You are so right about how the media has abandoned local college football in favor of the Top 25. Unfortunately, I don't see a major turnaround, although a contender at Columbia - which we could have next fall - will help the whole Ivy League.

The media decline started back in the early 80s when the IA-IAA division was created. We first saw it in small steps, such as no published point spreads on IAA games (except, at least initially, Ivy vs. Ivy), and that exclusion spread to pregame features and game coverage itself. Over the years, anyone except the teams in the major conferences got pushed aside. No more mid-week features, diminishing game coverage, a hit-or-miss approach to reporting scores on Saturday night. Yale's Carmen Cozza, overnight, went from one of the nation's winningest coaches to a footnote because the Ivy League was dropped to the lower division and his accomplishments no longer mattered to the NCAA.

And it's not just New York. Yale gets little coverage in New Haven, Penn gets little in Philadelphia, Princeton gets little in New Jersey - three teams that used to get massive local coverage. But you can get all the details of the latest Boise State or Oklahoma or Ohio State game.

Without coverage, we lost the fan base, and that has led to even smaller crowds, giving the major media an excuse for not covering local teams. As the sports editor of The New York Times told me 25 years ago, when we attempted to resurect coverage of college baseball, if your students and alumni don't care enough to come to games, why should we cover it? It's a tough question to answer.

Columbia has done a great job generating interest among students, but it's almost impossible to generate the kind of broadbased fan support we once had without media attention.

At Sat Dec 05, 05:35:00 AM GMT+7, Blogger cathar said...

I noted that, for a 15,000 seat stadium, Hofstra in fact averaged almost 4300 fans per home game. Really? Those kinds of numbers would make most Ivy schools (which have had a well-known problem with declining attendance) delirious. There certainly aren't that many fans at Wien save, maybe, at Homecoming. And 4300 in the stands is generally higher than small, academically well-regarded schools like Davidson and Elon and Williams and Amherst ever draw for football games.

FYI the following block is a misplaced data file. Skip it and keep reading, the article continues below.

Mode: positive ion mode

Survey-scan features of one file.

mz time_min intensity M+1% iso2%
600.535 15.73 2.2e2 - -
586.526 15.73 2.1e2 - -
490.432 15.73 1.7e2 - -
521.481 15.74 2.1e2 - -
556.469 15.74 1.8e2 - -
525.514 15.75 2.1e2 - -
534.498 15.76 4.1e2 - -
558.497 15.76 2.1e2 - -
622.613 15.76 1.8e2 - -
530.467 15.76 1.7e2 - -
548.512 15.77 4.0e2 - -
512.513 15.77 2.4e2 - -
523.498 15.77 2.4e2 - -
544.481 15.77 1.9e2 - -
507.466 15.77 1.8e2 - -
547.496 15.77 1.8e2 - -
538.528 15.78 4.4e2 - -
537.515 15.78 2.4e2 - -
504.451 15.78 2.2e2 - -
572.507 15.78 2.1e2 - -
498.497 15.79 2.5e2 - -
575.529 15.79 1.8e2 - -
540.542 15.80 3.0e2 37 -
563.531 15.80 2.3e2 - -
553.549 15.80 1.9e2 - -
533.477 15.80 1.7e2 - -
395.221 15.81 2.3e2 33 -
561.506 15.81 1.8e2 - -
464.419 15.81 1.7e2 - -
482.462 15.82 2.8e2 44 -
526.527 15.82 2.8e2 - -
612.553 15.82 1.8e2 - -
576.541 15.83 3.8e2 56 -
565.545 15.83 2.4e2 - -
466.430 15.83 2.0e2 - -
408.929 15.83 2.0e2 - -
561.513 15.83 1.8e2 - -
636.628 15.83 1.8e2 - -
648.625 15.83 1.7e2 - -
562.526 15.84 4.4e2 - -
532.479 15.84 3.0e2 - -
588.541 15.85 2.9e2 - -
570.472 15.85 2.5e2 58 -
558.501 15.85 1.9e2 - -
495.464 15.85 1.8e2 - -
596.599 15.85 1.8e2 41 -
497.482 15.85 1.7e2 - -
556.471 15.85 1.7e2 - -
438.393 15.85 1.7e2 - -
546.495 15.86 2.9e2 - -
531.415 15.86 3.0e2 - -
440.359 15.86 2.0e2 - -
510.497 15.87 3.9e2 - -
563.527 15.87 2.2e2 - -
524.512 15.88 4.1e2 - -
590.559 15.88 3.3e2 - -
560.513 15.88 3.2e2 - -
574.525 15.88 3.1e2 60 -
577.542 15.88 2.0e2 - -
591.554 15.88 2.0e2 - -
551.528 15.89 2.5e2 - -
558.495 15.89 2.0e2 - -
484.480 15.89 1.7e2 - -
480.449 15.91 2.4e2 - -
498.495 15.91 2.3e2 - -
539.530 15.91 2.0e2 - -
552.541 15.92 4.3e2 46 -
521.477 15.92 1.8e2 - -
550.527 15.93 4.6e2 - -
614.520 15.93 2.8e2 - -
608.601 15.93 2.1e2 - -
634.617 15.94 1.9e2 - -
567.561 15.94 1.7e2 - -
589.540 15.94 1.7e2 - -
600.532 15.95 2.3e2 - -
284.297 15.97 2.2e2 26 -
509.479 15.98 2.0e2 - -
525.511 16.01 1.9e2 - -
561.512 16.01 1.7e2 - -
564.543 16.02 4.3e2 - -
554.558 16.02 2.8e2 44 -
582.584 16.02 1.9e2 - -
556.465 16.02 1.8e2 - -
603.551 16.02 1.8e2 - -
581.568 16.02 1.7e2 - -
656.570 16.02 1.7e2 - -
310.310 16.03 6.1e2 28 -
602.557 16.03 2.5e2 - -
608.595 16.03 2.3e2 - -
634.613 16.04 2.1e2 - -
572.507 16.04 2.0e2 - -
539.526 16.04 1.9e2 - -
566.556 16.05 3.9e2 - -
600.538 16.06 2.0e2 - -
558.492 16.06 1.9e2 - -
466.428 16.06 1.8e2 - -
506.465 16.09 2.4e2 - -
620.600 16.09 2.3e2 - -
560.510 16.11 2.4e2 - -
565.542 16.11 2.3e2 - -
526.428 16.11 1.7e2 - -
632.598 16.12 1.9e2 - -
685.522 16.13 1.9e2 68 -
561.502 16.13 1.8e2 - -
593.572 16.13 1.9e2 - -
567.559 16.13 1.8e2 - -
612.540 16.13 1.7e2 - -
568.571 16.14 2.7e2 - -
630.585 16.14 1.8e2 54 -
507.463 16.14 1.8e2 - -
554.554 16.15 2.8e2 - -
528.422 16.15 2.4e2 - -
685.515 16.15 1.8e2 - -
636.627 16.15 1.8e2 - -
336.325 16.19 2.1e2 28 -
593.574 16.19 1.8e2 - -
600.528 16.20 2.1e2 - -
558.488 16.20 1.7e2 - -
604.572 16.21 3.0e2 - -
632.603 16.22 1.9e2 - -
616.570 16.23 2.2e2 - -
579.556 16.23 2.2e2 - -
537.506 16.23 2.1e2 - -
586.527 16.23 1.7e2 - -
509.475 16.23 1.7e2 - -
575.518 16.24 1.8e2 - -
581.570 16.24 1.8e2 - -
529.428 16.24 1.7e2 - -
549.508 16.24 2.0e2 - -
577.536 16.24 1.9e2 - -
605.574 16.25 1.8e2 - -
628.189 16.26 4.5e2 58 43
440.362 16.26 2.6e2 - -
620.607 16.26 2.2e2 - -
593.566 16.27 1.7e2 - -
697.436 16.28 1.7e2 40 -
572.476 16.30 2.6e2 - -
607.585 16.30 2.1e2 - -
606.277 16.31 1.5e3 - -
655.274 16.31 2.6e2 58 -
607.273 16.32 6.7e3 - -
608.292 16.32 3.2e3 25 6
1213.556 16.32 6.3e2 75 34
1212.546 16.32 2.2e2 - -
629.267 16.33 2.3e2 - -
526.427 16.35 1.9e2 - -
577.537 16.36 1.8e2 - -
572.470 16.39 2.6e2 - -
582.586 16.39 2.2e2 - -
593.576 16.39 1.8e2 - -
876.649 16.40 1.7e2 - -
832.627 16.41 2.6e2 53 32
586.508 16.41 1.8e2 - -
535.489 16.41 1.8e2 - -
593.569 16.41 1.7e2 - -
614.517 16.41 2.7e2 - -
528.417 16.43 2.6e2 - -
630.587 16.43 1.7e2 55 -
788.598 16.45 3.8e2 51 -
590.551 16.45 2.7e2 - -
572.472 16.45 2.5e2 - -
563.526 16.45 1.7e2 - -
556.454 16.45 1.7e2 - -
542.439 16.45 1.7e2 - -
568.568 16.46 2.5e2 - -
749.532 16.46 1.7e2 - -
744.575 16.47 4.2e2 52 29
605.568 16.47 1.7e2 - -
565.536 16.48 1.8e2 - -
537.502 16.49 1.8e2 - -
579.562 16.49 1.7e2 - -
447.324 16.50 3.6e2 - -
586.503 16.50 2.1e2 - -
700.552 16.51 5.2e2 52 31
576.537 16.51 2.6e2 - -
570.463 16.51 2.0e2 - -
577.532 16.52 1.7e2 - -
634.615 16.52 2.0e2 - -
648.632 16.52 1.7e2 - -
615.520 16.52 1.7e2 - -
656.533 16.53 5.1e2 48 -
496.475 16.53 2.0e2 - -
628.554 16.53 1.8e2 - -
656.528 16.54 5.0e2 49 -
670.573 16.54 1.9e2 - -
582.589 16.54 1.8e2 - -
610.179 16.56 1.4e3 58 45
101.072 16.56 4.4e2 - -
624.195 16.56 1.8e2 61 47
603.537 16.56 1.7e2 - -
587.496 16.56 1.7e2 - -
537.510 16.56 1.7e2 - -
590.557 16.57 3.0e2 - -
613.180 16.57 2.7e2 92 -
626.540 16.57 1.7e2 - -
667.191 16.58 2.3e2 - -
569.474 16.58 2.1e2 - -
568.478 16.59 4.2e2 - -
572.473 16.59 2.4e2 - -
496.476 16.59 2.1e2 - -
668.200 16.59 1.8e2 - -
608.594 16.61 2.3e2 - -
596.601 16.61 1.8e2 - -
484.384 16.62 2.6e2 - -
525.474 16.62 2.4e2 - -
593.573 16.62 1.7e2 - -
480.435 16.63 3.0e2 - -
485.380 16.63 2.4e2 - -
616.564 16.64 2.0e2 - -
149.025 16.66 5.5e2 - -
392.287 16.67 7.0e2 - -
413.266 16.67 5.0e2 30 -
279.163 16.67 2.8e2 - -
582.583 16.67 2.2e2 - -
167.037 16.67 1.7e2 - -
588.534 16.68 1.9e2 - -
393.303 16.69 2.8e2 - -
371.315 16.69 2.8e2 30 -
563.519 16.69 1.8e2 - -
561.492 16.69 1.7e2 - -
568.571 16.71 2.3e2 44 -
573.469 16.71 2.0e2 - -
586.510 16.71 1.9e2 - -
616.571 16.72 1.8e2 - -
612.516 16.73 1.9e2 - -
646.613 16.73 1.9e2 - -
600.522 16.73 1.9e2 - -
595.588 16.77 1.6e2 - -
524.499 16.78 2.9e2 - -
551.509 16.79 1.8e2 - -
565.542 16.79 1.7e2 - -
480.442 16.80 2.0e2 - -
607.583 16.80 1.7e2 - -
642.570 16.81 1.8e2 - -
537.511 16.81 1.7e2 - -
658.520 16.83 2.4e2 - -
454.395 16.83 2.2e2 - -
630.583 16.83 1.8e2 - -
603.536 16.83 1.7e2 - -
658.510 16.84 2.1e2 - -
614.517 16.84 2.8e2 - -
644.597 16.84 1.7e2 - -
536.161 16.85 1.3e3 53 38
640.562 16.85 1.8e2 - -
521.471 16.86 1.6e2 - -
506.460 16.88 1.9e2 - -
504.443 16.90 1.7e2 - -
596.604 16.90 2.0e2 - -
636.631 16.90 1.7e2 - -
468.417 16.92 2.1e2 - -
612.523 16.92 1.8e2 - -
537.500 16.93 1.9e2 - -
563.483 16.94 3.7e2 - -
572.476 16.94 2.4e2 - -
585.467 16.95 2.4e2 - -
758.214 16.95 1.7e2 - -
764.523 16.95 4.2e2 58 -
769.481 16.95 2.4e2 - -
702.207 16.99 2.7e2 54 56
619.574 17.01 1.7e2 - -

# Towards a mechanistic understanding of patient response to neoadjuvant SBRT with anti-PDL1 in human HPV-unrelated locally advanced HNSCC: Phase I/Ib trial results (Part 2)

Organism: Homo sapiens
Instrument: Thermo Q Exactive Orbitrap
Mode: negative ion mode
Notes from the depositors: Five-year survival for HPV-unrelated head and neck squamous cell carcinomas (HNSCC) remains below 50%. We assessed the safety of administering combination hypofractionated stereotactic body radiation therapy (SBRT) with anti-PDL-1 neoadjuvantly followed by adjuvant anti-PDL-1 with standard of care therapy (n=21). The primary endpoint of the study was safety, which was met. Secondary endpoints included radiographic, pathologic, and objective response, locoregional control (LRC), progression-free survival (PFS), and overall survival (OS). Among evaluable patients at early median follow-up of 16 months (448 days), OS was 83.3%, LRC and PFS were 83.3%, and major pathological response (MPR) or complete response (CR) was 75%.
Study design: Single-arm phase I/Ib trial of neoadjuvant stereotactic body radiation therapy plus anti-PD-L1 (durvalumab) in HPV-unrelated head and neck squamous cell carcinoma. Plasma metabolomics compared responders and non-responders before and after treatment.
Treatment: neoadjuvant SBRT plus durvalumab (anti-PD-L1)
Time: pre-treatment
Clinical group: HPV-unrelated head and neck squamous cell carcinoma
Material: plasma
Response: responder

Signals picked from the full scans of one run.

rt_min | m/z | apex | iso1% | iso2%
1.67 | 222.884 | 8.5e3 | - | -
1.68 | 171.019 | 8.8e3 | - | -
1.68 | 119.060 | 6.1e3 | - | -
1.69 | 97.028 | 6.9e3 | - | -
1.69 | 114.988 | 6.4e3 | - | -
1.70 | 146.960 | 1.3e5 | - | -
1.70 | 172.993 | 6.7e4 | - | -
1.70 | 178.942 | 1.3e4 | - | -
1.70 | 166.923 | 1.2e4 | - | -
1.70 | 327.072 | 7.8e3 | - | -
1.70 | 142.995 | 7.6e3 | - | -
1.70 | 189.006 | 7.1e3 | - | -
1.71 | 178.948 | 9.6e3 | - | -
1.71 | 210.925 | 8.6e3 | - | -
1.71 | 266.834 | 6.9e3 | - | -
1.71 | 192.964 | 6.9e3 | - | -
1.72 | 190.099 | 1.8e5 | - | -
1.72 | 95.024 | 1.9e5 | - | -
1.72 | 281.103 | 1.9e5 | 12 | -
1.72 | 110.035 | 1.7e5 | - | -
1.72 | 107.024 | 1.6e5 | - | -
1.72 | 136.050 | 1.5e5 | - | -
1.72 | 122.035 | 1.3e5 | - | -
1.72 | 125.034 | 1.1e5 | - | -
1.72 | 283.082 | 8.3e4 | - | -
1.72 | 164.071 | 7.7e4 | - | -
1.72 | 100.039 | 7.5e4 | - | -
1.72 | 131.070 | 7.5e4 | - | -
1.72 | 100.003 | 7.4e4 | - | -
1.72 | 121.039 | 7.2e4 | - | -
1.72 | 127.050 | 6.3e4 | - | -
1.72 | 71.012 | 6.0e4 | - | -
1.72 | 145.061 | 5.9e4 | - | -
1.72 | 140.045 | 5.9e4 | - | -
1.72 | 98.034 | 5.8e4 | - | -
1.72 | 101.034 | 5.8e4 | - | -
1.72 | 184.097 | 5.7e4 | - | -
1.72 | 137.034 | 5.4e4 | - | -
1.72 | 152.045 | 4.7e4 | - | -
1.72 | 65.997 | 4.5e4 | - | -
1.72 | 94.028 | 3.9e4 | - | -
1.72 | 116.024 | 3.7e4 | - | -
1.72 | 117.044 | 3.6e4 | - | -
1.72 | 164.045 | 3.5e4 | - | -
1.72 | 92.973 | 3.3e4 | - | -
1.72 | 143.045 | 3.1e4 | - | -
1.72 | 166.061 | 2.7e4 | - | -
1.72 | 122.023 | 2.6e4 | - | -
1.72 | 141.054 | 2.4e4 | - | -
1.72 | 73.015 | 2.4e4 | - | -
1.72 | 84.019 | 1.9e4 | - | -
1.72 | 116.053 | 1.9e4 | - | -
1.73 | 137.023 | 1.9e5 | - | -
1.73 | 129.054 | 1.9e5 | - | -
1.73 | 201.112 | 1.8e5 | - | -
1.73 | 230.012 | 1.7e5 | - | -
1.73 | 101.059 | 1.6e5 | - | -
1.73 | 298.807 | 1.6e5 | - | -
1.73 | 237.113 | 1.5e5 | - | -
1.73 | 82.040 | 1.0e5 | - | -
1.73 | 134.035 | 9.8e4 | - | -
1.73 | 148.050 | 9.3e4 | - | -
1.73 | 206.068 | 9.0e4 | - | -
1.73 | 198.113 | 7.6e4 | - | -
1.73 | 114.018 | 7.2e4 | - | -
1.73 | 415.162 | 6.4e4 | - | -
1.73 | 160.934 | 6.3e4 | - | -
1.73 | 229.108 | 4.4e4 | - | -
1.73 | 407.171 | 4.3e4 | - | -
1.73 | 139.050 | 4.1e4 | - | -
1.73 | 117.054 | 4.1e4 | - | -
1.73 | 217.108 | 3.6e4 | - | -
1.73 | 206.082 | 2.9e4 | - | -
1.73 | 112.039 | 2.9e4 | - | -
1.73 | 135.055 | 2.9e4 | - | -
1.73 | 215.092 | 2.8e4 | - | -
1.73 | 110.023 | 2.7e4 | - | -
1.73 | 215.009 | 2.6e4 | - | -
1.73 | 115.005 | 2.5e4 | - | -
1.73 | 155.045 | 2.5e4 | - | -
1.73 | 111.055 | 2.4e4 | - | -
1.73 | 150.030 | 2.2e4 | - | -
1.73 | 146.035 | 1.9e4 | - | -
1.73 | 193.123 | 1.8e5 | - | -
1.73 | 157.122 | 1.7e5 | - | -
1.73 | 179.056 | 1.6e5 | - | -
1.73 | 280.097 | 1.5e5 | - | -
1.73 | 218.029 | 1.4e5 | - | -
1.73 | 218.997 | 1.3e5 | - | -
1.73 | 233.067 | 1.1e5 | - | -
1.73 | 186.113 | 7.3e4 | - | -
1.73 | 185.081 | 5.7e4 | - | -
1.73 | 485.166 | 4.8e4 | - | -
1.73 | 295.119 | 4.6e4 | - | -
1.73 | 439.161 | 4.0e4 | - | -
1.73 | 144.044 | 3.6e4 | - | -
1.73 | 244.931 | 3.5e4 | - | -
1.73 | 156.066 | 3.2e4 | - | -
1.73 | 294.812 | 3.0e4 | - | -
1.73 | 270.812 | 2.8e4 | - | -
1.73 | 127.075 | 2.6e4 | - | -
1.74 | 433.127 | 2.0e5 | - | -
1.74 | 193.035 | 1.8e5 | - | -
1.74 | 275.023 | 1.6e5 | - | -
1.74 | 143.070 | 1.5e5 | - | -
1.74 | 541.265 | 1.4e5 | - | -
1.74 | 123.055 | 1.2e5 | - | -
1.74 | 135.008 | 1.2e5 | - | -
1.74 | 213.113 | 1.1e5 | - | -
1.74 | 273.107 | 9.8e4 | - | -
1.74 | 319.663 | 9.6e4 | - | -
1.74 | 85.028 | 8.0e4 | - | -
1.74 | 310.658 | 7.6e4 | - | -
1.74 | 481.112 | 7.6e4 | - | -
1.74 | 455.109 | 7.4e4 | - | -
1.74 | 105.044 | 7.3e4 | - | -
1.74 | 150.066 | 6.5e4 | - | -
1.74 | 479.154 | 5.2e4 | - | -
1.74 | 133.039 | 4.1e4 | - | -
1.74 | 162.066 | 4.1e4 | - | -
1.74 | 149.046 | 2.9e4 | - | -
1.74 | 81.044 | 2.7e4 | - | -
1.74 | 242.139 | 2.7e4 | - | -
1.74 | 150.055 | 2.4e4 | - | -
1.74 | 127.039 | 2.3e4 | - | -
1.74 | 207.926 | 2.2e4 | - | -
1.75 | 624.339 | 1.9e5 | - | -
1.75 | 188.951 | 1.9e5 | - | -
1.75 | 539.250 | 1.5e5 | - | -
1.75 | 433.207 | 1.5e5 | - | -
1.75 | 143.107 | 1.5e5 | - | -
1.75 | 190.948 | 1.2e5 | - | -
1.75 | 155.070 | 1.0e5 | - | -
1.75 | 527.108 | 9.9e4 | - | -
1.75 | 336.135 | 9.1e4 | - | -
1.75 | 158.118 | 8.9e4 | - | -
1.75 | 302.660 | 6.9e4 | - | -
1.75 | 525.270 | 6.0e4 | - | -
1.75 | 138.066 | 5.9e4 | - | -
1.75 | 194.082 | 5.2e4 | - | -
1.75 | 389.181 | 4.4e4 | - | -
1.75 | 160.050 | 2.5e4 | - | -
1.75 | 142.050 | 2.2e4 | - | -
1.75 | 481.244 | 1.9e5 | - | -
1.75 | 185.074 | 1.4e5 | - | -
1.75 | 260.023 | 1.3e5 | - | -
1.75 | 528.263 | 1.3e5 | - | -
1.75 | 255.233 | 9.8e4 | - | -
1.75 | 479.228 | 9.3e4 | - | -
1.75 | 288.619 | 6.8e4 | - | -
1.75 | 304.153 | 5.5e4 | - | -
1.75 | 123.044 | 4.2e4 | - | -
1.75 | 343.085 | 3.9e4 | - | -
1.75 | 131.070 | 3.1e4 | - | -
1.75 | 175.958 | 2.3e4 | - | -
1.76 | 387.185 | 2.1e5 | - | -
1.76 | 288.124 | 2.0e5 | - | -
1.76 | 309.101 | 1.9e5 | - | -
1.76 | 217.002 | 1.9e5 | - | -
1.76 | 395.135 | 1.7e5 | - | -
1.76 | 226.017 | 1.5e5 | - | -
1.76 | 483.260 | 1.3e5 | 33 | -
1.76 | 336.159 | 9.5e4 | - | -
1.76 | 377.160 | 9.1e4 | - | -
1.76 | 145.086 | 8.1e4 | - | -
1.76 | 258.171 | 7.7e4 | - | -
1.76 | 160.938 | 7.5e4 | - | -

I suspect there's another reason Hofstra decided right this very minute to drop football: the issue of alumni support for the university in general as facilitated via the football program.

The "evidence" may be only hearsay (I've never seen a real breakdown), but it's long been an assumption, an adage, that interest in university athletics leads to both financial support for it and also for the university in general. (My own modest contributions to football, basketball and rowing eventually led me to giving yearly to my class fund, as well.)

The truth is also that Columbia treats its donors very nicely on its own understandably small scale. Dianne Murphy in particular makes personal contact at every event she attends and remembers peoples' names. But there are other nice little touches to recognition of givers, including, notably, the hand-written (and in at least one recent case hand-addressed!)notes Joe Jones sends by way of acknowledgment. I wonder if Hofstra had a similarly developed, friendly-seeming program. Columbia may not be "big time" in terms of athletics in general, but its very relative smallness allows for a genuinely personal touch in many surprising ways.

Hofstra football may not have ever engendered such support, either for football per se or for the university in general. (Now, of course, there's no way of knowing either way, it's a dead issue.) But the fact that Hofstra administrators specifically cited that $4.5 million figure as a reason for ending football makes me think that they'd decided that football simply could not generate offsetting revenues for the university down the line even by way of creating "brand loyalty" among football supporters and, particularly, former players. This is not generally the case at Columbia, thank goodness.

At Sat Dec 05, 09:27:00 AM GMT+7, Anonymous Anonymous said...

Despite some HS BB and FB players from their coverage area, the Westchester Journal-News rarely has a story about Columbia games. They do some about Fordham's, if memory serves.

At Sat Dec 05, 10:27:00 AM GMT+7, Anonymous Stan Waldbaum '62C said...